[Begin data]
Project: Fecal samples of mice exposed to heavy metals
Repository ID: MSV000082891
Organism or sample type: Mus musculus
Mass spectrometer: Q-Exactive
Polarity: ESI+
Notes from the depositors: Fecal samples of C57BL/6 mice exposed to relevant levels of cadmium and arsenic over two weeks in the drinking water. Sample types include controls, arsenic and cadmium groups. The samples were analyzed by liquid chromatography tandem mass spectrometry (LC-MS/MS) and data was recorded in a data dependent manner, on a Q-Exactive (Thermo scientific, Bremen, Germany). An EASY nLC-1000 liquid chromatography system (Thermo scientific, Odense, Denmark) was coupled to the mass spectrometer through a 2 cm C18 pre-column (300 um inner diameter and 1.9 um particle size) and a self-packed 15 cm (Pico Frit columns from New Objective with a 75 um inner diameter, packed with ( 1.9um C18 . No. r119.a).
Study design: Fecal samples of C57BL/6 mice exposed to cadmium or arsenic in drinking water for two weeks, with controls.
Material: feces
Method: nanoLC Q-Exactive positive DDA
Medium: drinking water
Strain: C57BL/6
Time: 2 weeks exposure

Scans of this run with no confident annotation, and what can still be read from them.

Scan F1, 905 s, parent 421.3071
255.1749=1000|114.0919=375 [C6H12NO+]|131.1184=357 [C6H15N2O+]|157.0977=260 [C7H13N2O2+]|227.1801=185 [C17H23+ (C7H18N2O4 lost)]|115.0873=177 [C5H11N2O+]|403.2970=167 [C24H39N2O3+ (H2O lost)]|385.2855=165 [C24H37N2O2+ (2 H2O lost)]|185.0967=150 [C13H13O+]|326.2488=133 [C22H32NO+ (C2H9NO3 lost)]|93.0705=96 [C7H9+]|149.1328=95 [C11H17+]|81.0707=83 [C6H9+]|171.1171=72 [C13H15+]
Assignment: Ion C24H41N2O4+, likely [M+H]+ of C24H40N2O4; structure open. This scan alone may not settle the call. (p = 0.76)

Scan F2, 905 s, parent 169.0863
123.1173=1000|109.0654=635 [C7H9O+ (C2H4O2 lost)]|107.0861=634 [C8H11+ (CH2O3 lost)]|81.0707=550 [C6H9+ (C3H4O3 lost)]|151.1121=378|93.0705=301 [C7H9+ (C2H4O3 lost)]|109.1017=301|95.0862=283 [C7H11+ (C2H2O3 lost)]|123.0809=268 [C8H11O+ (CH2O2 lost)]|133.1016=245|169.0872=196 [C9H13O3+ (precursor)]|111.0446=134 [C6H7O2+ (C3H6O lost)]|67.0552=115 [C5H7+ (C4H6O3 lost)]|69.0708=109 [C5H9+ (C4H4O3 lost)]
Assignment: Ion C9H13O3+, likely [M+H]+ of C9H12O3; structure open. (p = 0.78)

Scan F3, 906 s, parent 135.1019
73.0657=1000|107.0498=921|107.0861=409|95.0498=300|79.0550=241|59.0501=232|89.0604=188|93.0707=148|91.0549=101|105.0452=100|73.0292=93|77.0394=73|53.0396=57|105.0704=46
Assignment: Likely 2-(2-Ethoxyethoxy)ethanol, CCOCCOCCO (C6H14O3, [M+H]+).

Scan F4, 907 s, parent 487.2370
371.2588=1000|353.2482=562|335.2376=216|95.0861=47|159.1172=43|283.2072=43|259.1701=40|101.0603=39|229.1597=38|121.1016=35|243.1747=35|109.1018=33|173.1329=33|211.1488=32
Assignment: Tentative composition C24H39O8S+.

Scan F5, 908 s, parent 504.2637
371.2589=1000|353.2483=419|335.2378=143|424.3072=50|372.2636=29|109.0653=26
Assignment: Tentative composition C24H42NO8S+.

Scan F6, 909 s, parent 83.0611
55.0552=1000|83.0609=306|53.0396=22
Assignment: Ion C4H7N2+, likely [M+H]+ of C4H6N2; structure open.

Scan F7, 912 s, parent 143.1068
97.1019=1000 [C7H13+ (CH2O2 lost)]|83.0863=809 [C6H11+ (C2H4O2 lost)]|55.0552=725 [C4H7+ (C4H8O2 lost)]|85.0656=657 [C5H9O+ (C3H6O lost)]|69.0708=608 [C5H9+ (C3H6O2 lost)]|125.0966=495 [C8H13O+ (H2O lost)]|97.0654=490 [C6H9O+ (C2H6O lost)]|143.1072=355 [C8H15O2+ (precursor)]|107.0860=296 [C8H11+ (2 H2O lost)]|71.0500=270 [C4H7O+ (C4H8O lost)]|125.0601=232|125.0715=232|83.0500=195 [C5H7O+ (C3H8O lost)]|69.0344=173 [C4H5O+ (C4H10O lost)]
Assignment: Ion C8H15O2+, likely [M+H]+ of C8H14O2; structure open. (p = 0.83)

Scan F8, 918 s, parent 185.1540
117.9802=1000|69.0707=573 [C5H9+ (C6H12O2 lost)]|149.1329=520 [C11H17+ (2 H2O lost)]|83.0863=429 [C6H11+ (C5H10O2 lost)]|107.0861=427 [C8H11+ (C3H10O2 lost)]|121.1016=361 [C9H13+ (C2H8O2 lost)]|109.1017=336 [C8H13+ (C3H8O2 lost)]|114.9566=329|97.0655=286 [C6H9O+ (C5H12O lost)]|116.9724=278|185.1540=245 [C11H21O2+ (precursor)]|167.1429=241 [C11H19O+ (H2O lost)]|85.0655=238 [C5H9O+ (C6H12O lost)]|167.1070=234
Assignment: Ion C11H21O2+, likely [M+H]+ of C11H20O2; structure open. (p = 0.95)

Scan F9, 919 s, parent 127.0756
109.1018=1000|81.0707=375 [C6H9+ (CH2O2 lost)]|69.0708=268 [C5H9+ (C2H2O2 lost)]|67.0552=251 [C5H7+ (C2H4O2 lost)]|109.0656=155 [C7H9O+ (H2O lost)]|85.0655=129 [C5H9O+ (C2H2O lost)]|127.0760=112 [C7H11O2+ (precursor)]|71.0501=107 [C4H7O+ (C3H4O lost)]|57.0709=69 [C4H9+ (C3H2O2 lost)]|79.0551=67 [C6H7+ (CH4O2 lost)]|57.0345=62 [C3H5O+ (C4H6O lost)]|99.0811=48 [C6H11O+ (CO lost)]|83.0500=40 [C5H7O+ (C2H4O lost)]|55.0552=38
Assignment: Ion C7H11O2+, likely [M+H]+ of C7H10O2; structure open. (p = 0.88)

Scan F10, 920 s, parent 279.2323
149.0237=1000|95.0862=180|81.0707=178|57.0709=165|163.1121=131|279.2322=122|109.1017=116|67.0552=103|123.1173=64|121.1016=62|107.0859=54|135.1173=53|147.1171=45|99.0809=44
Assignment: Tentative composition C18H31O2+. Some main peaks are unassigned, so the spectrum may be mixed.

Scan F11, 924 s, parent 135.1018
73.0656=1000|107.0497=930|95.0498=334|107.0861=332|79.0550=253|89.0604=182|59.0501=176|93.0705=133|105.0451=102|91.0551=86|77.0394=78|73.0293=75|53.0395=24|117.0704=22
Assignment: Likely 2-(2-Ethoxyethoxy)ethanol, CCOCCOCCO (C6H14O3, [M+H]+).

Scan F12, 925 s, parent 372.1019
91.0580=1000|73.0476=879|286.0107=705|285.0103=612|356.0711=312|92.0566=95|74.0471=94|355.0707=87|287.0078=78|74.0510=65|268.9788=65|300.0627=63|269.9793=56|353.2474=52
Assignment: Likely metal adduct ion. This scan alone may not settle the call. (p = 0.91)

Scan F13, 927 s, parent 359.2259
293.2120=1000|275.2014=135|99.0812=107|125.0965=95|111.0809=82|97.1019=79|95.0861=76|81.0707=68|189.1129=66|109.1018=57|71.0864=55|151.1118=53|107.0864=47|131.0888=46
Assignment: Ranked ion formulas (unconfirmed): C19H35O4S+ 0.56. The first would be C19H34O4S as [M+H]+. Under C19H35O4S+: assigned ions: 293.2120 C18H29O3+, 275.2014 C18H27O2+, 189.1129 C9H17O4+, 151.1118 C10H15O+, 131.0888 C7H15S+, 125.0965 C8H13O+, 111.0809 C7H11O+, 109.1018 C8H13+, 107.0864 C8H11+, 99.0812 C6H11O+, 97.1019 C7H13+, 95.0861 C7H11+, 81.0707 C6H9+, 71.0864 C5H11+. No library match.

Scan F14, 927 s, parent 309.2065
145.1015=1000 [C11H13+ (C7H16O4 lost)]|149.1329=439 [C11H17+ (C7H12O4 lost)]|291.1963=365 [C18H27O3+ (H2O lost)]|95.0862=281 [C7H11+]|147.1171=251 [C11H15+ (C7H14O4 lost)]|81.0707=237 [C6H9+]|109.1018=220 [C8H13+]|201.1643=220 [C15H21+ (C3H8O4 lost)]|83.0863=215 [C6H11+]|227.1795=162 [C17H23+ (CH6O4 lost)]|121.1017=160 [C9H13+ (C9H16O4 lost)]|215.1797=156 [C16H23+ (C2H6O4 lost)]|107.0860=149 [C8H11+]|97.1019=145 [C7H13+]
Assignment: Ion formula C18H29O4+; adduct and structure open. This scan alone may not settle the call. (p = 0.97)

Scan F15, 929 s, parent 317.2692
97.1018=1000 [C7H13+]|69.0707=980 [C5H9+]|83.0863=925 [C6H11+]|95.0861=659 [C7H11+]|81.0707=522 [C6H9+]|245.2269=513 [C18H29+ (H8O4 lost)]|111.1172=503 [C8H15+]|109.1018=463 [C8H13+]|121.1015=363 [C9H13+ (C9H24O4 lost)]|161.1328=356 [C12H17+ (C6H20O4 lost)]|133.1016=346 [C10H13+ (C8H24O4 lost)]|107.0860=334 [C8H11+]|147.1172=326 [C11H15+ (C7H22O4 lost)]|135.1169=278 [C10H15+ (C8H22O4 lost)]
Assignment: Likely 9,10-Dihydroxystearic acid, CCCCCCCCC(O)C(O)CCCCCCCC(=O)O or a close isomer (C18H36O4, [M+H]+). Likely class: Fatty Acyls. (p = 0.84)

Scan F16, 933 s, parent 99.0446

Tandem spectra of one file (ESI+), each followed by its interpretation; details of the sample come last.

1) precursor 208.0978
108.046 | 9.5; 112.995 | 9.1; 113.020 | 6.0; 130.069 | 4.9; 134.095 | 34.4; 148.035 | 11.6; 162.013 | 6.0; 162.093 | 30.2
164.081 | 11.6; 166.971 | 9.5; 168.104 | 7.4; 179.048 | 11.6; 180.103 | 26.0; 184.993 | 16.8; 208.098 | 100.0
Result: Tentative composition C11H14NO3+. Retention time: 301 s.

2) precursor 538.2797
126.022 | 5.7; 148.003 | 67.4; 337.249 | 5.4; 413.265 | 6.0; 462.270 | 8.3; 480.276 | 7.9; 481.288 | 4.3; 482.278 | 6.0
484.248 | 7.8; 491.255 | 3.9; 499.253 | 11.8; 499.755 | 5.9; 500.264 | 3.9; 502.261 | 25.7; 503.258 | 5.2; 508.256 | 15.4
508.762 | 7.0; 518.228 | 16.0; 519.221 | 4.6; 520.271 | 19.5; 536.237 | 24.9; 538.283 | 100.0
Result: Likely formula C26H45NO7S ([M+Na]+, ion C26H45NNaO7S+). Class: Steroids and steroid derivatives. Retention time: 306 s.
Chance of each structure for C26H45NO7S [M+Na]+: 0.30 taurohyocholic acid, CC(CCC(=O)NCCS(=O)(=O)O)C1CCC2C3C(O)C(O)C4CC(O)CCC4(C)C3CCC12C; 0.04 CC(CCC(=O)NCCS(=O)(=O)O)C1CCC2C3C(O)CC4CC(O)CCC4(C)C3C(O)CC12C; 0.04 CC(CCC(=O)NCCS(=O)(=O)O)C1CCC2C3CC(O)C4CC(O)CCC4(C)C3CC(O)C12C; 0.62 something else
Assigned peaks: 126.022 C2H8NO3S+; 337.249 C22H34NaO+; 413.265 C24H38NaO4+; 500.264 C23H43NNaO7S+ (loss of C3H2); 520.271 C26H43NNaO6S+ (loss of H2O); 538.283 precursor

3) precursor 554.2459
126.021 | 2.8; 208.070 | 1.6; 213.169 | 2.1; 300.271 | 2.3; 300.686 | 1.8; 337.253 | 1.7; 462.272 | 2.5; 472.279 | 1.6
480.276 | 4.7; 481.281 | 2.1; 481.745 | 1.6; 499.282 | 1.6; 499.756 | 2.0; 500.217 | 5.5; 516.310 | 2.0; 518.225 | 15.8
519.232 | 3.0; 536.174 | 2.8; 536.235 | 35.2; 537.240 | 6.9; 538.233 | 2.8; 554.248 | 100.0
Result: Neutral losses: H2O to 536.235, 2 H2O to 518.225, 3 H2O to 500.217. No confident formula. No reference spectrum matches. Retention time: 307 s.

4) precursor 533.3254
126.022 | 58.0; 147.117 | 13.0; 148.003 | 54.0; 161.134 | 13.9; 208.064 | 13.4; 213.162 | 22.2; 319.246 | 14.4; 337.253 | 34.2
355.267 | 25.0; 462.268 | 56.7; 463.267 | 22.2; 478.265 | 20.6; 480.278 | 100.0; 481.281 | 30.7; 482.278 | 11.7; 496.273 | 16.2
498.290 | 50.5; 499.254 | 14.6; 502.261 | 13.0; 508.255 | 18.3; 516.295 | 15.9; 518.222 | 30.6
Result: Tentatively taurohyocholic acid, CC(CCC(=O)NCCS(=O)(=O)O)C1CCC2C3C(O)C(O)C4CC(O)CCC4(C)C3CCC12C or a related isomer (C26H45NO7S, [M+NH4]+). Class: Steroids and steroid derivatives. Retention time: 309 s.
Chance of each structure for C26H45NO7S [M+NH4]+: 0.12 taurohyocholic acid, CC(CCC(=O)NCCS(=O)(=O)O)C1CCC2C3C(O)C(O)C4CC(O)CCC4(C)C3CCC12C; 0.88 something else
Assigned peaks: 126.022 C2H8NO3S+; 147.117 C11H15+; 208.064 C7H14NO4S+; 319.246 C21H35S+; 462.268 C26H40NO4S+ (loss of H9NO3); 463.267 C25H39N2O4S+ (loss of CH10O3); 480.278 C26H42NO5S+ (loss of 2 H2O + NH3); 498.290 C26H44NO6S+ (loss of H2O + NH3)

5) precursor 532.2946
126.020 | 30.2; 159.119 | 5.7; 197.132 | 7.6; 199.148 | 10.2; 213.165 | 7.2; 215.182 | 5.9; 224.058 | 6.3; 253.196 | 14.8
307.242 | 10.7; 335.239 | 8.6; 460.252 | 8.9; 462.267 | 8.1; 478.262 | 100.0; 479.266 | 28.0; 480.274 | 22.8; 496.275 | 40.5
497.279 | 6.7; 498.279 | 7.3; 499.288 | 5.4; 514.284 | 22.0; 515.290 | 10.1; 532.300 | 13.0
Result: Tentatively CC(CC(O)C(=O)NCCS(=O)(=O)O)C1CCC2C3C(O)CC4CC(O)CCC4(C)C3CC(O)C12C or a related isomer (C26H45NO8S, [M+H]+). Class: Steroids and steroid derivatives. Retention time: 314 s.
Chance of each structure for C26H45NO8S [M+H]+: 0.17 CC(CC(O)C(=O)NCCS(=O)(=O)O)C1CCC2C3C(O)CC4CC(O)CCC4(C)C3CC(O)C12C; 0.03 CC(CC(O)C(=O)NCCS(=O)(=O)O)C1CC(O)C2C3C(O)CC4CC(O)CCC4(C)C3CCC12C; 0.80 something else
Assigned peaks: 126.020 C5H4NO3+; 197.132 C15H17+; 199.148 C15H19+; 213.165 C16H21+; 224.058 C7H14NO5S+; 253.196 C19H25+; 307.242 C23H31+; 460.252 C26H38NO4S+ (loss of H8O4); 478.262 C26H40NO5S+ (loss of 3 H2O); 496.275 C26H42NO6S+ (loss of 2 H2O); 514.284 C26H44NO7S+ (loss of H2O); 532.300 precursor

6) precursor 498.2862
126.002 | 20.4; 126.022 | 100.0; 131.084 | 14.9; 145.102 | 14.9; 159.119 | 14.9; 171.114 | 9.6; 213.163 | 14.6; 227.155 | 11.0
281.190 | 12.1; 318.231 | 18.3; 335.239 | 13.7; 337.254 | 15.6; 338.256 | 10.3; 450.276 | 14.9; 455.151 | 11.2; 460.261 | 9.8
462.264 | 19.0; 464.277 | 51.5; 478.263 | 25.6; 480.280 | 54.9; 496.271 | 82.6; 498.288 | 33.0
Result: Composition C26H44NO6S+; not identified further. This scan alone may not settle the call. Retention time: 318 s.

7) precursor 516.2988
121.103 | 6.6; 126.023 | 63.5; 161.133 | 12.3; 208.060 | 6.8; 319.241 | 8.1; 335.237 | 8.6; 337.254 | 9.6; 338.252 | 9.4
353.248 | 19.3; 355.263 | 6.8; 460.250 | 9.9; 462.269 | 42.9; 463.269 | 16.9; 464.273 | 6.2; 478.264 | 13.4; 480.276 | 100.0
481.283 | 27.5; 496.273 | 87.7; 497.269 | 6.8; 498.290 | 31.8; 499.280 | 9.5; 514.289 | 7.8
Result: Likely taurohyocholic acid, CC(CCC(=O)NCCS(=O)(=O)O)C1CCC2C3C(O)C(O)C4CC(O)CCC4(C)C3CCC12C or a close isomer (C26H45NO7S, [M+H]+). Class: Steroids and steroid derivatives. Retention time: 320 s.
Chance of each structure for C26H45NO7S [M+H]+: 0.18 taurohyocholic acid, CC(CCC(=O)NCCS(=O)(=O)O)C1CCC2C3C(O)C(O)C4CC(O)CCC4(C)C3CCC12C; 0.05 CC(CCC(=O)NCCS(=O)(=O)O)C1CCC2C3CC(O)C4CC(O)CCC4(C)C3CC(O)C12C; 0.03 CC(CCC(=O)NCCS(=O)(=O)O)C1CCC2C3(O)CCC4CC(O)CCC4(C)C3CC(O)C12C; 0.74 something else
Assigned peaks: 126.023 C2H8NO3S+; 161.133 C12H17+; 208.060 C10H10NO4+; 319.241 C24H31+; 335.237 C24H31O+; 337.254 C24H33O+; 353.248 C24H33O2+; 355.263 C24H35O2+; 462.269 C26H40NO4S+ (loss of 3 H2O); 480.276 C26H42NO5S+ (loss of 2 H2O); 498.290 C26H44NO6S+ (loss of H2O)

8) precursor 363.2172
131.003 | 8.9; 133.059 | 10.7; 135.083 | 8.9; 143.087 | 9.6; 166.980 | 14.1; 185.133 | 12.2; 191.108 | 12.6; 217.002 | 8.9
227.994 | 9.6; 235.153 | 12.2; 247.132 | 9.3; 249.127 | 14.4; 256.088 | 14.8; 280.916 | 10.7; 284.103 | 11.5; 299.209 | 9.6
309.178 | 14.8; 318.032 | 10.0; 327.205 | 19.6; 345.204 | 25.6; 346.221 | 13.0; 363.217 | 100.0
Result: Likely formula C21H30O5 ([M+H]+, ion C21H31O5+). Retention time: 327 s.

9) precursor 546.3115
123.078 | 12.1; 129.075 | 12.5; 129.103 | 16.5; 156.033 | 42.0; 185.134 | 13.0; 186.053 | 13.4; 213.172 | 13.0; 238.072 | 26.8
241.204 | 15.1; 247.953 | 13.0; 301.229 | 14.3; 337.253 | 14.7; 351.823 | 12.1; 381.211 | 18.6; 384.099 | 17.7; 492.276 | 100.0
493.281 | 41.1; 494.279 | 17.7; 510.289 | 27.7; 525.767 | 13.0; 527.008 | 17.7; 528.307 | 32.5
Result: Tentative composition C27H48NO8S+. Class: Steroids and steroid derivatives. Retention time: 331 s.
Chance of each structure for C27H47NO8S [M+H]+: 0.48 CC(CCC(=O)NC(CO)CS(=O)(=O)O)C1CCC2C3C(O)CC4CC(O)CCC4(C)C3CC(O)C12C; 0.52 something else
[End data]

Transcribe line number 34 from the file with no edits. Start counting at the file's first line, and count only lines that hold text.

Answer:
Assignment: Ion C8H15O2+, likely [M+H]+ of C8H14O2; structure open. (p = 0.83)